Belfast Telegraph

Leave the bigotry out of our politics: Kate Carroll

By Allan Preston

The widow of the first PSNI officer to be killed by terrorists has urged politicians at Stormont to "put bitterness and bigotry out of politics, leave it where it belongs ... in the past".

Writing on the anniversary of Constable Stephen Carroll's death, his widow Kate has penned a open letter to politicians at Stormont, expressing her frustration at their lack of progress.

"Today I will be eight years without my wonderful husband. He loved life but others took that pleasure from him so live and let live, learn to compromise and at least co-exist," she writes.

"Wise up people on the Hill and allow us the respect and life we deserve. Lead by example, not tribalism."

On March 9, 2009, Constable Carroll was ambushed in Lismore Manor, Craigavon by dissidents. He was gunned down leaving his car at around 9.45pm as he responded to a distress call from a woman who said her house was being attacked. Later, the Continuity IRA claimed responsibility for the shooting.

Aged 48, Constable Carroll was only one year away from both retirement and celebrating his 25th wedding anniversary.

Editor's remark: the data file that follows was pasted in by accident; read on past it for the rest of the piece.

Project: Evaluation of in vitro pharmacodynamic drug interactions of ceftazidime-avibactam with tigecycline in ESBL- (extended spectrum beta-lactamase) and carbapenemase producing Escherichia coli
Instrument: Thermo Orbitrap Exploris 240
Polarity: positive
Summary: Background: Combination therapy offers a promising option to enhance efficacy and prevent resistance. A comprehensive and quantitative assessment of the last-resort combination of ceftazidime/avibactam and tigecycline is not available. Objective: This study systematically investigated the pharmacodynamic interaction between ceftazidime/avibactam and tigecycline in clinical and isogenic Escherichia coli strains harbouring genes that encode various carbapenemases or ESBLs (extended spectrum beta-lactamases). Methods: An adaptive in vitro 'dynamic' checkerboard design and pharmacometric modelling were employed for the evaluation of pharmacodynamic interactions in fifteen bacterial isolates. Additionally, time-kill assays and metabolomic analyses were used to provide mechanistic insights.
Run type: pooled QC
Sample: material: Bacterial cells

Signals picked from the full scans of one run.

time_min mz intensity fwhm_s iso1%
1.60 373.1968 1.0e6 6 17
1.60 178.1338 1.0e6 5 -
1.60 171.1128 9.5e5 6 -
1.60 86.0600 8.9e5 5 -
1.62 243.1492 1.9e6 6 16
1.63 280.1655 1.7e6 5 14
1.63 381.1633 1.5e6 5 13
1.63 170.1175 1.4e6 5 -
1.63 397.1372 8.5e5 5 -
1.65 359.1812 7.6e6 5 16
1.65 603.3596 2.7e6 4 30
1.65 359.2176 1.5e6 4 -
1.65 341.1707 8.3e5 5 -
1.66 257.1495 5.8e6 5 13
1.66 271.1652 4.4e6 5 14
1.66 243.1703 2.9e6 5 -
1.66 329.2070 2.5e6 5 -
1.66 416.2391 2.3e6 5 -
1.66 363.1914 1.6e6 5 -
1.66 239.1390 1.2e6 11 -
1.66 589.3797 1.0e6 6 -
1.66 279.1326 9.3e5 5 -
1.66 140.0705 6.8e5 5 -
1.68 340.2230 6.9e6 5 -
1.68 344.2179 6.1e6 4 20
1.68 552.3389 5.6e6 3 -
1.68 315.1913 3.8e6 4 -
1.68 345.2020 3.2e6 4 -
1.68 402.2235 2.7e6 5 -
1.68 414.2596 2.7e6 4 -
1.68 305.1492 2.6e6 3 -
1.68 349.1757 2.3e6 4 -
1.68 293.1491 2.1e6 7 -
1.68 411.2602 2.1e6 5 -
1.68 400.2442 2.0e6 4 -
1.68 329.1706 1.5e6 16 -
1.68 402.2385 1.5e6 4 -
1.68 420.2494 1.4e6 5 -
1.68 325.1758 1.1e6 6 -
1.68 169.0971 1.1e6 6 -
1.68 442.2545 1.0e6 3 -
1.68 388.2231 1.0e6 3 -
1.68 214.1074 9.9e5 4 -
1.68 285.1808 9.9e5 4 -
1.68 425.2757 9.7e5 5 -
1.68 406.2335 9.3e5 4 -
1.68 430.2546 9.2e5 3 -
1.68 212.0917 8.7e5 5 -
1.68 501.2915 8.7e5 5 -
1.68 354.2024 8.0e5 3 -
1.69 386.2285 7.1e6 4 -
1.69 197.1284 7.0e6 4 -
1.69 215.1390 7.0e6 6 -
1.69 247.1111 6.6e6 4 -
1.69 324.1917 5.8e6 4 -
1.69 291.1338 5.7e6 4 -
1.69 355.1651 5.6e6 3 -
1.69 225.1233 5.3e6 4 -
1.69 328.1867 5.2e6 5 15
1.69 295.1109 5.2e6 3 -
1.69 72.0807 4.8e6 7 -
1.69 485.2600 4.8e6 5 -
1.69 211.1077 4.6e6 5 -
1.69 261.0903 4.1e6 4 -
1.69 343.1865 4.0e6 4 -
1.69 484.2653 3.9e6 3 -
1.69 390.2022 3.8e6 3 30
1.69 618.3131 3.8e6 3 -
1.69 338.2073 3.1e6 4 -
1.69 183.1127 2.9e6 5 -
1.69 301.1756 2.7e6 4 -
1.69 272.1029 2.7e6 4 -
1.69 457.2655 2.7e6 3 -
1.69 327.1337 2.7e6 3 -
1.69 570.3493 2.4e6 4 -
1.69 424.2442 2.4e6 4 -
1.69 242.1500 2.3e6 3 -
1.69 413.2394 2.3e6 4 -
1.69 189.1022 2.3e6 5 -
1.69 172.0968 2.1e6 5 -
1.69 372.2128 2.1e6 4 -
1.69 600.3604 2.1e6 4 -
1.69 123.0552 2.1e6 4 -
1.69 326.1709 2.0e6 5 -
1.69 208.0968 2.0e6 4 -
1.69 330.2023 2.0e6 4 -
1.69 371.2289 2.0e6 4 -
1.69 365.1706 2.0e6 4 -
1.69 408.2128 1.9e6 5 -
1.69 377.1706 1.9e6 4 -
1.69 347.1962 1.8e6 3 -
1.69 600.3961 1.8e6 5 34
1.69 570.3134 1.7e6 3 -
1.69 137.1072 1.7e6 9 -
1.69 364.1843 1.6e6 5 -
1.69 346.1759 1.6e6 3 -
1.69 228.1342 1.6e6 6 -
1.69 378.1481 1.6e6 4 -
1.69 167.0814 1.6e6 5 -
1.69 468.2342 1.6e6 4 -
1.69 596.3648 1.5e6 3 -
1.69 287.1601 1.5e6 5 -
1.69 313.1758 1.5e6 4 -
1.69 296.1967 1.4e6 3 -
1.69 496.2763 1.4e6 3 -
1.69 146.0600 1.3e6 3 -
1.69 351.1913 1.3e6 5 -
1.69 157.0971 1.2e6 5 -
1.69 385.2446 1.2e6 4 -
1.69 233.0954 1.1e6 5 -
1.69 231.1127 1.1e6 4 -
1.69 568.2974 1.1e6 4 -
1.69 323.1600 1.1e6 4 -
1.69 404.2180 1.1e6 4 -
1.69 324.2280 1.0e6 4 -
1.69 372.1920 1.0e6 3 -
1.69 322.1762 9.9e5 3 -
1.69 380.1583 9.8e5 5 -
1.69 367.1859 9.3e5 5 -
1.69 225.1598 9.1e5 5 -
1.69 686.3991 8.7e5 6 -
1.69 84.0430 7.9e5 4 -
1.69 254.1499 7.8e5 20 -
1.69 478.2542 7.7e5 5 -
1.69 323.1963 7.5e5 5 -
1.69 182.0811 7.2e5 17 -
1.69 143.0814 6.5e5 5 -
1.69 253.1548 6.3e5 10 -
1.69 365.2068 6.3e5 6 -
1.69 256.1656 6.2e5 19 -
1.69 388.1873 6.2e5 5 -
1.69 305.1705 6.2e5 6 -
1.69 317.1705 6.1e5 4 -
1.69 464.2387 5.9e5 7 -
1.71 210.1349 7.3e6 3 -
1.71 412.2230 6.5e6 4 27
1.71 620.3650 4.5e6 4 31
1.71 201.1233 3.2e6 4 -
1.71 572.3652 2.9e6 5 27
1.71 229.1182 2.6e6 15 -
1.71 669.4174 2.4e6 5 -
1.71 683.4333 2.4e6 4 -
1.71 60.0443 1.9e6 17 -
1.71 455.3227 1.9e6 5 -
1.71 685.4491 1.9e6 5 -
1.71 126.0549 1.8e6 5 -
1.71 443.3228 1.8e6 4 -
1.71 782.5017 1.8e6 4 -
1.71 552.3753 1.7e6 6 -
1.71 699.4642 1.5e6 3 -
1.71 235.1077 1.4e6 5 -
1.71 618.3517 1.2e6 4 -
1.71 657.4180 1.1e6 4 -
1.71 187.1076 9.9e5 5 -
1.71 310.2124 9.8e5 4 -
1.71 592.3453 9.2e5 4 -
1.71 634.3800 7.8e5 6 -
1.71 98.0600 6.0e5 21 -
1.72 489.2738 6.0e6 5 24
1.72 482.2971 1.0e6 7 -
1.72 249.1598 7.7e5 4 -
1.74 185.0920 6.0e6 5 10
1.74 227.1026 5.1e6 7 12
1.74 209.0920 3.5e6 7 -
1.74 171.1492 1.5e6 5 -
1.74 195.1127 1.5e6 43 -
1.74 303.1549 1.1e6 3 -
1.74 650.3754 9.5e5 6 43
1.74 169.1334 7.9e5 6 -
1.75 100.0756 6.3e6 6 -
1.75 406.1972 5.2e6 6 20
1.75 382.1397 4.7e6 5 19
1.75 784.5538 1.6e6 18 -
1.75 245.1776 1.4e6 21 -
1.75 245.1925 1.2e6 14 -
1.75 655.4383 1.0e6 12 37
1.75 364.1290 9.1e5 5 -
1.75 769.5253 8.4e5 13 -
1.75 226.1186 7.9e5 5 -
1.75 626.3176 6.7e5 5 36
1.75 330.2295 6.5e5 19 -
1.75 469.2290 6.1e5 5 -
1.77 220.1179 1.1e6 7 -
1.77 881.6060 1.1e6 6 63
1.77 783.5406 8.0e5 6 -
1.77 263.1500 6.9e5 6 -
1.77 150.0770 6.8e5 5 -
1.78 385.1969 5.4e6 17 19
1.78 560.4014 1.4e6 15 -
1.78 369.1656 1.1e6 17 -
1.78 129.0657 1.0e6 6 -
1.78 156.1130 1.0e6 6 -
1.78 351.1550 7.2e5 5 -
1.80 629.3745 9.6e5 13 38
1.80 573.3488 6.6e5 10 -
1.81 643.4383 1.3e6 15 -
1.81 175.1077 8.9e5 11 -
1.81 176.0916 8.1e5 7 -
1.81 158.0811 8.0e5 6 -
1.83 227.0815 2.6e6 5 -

Speaking the following day, Mrs Carroll said: "A good husband has been taken away from me, and my life has been destroyed. And what for? A piece of land that my husband is only going to get six feet of. These people have just taken my life as well."

Former deputy First Minister, Sinn Fein's Martin McGuinness, later denounced the killers as "traitors to the island of Ireland".

In 2012, Brendan McConville, a former Sinn Fein councillor from Craigavon and John Paul Wooton from Lurgan were convicted for their roles in the murder. They were ordered to serve a minimum of 25 and 14 years in prison respectively.

Just under a week after the Assembly election, politicians at Stormont are in talks to form a new Executive. Doubt remains as to whether agreement can be reached, with Sinn Fein maintaining they will not go into government with the DUP leader Arlene Foster as First Minister.

In her letter, Mrs Carroll told politicians: "No one wants to go back to the violence of the past.

"You have been afforded a second chance to make a real and lasting difference; instead of keeping us in a deep hole of despair, give us something to pull us out so that we can work for the good of the future generations and make our country a happy place again."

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